Sustained Excellence: 1967 NBA All Star Game – Close but no cigar!
“Sustained Excellence” is a periodic series looking back at the 50th anniversary of Bill Russell’s coaching debut season, and at the Celtic dynasty in general.
Savvy Red Auerbach scooped up the services of 13-time All-Star John Havlicek with the final pick in the first round of the 1962 NBA College Draft. Had Hondo not been passed up by every team in the league – the Cincinnati Royals exercised their “territorial” rights on Ohio State teammate Jerry Lucas – Auerbach and Walter Brown had their eye on a rugged 6’7” forward out of Bradley University named Chet Walker.
A Celtic was chosen to start the game.
Ironically, both those future Hall of Famers, along with Lucas and a fella by the name of Russell, were reserves on the 1967 Eastern Division All-Star team which was led into battle – for a while anyway – by Arnold Auerbach in his final official NBA coaching assignment.
San Francisco’s Cow Palace played host to the league’s 17th annual All Star Game on Tuesday, January 10. Red and the Eastern Elite were riding a four-year winning streak which they were highly favored to extend – seven of their number would merit inclusion among the NBA’s All-time Top Fifty.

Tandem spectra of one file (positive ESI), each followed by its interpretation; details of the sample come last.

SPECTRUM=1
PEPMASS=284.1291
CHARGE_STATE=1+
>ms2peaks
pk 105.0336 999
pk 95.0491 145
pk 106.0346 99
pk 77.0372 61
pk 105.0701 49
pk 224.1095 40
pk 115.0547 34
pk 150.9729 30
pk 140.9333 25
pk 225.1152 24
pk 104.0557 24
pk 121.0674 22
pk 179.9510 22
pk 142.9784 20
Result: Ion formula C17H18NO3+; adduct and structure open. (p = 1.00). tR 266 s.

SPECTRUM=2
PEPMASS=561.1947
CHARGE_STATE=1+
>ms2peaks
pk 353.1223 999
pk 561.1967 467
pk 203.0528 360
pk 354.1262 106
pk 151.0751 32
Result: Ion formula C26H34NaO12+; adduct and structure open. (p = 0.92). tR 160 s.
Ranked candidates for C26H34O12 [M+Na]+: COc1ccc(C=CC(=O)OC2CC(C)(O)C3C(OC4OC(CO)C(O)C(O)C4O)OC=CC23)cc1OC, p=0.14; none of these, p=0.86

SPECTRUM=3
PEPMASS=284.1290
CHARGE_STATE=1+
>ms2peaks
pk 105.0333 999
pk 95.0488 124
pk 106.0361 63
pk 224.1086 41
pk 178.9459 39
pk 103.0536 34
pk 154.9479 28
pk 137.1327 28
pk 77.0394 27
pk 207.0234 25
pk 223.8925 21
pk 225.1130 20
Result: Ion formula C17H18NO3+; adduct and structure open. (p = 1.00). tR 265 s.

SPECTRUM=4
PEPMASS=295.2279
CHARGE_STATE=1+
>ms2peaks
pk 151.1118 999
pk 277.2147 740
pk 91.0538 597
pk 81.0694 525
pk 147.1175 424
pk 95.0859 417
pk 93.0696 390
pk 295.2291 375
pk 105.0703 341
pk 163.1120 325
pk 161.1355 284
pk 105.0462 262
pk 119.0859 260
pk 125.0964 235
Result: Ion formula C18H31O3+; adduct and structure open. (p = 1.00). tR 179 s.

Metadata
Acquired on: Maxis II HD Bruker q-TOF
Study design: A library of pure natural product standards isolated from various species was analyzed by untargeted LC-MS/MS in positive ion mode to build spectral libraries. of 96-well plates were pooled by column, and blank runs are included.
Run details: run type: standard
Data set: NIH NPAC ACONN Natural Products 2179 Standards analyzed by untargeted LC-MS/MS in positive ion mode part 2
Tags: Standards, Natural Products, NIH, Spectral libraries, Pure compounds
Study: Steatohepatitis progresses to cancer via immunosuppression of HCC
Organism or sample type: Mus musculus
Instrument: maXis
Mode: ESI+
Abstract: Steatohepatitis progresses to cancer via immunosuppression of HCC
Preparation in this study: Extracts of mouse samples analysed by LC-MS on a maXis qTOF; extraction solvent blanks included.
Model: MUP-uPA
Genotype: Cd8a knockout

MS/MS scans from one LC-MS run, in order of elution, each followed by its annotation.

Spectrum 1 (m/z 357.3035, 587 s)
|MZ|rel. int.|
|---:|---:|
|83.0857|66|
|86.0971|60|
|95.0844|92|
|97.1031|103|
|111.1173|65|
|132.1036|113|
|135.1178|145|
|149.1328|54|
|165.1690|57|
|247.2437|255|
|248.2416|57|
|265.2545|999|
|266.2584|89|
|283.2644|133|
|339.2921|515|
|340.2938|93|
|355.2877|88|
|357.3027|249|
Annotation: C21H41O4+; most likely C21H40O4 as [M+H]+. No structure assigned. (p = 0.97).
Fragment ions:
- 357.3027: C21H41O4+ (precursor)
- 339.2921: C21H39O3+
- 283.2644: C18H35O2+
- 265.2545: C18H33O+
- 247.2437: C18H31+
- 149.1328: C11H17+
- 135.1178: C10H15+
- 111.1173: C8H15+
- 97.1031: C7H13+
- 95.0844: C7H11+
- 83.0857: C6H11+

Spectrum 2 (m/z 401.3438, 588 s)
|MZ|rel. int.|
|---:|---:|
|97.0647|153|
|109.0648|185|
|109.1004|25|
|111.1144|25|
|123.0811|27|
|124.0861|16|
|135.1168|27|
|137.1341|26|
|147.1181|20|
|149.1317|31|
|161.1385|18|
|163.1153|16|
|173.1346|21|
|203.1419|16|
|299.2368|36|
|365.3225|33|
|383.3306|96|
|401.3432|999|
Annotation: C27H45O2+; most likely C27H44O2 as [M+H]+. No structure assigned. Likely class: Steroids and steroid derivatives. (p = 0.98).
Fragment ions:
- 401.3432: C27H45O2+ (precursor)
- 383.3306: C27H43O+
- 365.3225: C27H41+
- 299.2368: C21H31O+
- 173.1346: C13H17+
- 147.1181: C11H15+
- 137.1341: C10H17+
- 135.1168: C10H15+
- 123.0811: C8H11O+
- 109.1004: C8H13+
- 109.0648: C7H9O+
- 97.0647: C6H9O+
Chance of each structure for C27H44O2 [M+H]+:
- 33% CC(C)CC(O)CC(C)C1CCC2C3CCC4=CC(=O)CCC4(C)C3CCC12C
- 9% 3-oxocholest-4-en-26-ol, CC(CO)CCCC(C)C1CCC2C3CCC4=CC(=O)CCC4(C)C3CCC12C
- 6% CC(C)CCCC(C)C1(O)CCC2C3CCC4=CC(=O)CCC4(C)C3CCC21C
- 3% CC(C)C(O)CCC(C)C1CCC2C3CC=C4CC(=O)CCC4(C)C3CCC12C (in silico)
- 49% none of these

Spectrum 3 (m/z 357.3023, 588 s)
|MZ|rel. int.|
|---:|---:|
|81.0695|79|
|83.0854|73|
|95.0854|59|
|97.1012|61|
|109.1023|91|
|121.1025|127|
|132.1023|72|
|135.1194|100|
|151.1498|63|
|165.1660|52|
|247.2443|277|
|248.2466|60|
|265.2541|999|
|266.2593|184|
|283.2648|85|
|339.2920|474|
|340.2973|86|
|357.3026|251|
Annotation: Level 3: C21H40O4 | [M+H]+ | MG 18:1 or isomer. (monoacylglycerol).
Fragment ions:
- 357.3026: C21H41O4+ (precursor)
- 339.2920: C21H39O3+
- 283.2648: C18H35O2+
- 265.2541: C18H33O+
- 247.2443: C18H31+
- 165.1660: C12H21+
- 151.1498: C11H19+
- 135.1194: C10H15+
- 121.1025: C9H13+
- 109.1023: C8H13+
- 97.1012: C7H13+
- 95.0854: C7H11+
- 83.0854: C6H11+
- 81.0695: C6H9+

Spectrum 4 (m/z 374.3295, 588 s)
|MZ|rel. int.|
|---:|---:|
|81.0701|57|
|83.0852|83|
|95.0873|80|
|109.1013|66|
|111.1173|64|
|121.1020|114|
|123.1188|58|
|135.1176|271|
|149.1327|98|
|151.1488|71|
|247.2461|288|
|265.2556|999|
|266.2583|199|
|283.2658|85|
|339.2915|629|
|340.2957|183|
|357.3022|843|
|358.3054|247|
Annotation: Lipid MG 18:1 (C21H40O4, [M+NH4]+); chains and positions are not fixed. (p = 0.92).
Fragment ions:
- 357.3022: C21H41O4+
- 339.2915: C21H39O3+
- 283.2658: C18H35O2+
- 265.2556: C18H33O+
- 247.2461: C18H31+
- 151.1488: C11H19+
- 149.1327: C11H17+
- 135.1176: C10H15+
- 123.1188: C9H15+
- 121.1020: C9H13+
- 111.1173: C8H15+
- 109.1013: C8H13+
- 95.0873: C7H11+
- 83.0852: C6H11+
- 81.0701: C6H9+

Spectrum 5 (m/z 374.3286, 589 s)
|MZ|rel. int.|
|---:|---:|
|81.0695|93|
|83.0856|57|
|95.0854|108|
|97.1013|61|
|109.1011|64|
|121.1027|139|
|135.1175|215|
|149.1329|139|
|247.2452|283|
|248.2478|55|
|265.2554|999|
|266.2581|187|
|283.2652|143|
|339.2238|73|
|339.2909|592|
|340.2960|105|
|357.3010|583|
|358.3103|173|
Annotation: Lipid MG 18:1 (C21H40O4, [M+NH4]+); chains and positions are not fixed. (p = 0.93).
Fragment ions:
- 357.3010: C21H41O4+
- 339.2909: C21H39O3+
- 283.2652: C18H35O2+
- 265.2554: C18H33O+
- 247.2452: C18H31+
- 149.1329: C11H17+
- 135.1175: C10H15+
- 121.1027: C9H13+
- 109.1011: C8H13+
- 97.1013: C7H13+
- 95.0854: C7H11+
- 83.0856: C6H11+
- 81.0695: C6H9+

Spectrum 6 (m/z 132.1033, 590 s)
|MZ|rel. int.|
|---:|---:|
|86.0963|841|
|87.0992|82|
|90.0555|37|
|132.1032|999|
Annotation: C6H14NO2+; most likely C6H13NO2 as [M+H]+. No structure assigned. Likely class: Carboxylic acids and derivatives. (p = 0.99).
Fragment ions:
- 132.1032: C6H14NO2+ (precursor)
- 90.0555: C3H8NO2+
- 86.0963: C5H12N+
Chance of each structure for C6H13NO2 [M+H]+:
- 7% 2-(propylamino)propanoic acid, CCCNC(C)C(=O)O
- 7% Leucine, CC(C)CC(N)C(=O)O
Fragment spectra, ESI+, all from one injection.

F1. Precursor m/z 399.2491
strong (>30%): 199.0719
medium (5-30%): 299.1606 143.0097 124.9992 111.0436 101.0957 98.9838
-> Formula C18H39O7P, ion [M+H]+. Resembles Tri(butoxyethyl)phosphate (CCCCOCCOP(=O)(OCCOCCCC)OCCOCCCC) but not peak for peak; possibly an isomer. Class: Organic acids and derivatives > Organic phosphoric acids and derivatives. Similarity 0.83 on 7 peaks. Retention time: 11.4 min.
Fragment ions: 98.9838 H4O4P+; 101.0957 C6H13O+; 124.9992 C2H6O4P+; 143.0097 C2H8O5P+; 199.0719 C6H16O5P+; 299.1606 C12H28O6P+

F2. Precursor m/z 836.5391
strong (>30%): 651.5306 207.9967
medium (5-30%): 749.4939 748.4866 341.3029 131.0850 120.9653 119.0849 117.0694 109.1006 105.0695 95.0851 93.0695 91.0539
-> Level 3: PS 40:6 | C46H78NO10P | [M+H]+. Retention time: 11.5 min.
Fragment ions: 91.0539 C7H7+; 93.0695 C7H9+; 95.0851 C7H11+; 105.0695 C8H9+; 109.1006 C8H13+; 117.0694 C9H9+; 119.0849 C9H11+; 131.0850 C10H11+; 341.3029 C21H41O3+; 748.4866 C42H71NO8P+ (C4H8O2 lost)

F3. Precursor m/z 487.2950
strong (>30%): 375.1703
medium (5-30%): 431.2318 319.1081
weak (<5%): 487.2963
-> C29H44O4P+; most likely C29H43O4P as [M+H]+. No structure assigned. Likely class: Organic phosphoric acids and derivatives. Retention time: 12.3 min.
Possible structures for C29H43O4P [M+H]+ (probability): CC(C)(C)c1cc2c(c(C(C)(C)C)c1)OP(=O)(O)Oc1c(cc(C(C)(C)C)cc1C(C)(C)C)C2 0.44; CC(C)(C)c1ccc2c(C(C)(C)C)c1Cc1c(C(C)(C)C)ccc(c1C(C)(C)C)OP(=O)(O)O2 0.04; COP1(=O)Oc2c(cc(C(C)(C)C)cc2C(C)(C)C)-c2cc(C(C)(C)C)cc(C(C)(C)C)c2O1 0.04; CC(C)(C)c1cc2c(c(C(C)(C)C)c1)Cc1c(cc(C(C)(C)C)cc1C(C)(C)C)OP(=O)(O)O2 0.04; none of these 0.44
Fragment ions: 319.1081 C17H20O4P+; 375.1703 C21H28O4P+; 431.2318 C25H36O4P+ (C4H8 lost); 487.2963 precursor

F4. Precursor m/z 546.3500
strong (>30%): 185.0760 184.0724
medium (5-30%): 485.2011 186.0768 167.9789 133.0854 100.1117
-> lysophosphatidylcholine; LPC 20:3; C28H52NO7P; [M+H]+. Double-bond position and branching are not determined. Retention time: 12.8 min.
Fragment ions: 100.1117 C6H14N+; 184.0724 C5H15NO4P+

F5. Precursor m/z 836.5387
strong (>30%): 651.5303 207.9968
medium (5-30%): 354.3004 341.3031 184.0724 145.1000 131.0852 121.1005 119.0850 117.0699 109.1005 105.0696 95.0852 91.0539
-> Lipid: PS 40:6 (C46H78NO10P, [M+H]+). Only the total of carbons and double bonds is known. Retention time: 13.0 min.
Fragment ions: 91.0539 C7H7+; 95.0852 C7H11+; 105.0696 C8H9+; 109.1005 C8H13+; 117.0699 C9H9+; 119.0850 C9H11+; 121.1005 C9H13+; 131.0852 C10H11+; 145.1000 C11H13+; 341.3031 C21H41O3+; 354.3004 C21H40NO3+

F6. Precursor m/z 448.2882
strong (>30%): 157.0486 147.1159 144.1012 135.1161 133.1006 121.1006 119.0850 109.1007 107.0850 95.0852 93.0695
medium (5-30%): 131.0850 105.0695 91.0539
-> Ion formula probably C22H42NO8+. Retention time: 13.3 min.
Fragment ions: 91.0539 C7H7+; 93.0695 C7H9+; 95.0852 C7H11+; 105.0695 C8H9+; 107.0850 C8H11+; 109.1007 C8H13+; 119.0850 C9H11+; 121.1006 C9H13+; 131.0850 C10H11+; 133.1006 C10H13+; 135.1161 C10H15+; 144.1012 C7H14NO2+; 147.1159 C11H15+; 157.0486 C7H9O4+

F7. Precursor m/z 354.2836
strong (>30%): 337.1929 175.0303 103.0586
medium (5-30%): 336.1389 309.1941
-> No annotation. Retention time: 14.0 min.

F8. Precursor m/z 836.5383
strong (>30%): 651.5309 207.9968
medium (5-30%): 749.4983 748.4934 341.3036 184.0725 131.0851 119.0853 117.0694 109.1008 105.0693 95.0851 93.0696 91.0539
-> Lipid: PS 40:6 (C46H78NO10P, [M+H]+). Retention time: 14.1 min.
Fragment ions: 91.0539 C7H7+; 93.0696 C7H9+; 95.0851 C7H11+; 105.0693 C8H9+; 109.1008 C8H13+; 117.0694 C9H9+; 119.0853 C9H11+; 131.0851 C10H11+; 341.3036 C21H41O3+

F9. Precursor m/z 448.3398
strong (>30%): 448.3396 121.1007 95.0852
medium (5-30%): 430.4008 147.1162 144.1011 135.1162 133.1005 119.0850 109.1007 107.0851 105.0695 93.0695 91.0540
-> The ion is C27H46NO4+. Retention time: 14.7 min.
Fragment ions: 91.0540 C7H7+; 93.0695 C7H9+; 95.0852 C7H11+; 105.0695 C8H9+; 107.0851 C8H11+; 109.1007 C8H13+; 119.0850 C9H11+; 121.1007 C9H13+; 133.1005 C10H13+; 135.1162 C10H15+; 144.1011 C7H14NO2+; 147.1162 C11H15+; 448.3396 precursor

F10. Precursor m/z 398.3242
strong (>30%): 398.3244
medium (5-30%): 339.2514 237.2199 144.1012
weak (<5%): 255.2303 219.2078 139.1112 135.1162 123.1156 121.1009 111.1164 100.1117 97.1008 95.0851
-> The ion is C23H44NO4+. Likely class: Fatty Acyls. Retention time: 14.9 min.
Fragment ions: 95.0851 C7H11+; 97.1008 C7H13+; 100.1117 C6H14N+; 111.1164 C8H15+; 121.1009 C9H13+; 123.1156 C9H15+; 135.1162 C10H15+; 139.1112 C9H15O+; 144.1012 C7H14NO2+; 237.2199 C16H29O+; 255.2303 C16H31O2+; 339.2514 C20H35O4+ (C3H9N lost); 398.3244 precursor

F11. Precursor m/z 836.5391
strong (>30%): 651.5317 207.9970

But a West squad, which itself included five members of that same Top 50 Club, had other ideas. The friendly confines and rims of their home turf spurred Warrior teammates Rick Barry and Nate Thurmond to a combined 23 opening quarter points. Then a dead-eye, eight-for-nine second quarter shooting spree by Detroit Piston player-coach Dave DeBusschere put the East in a 77-67 halftime hole from which it would never really emerge.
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Barry’s 38 points copped him MVP honors in the 135-120 victory, but Thurmond’s 16 point, 18 rebound effort against Wilt and Russ (yes, they played together briefly) drew the most raves. (Big Nate’s back-up that day was LA’s Darrall Imhoff, a fine college player in his day but journeyman pro who’d be essentially a throw-in when the Lakers dealt for Chamberlain a year and a half later.)
Curiously, the expansion Chicago Bulls were represented by their backcourt of old vet Guy Rodgers and a scrappy Midwest kid (who would have made a helluva Celtic) named Jerry Sloan.
The game’s final 20 minutes or so were conducted without the presence of Coach Auerbach, who drew a second technical foul – yes, in an ASG – early in the second half.
The official who holds the dubious distinction of this truly unique ejection, Willie Smith, had been with the league since 1959 and was working his second All-Star Game. He’d been on the floor the night in Hershey when Wilt went for 100.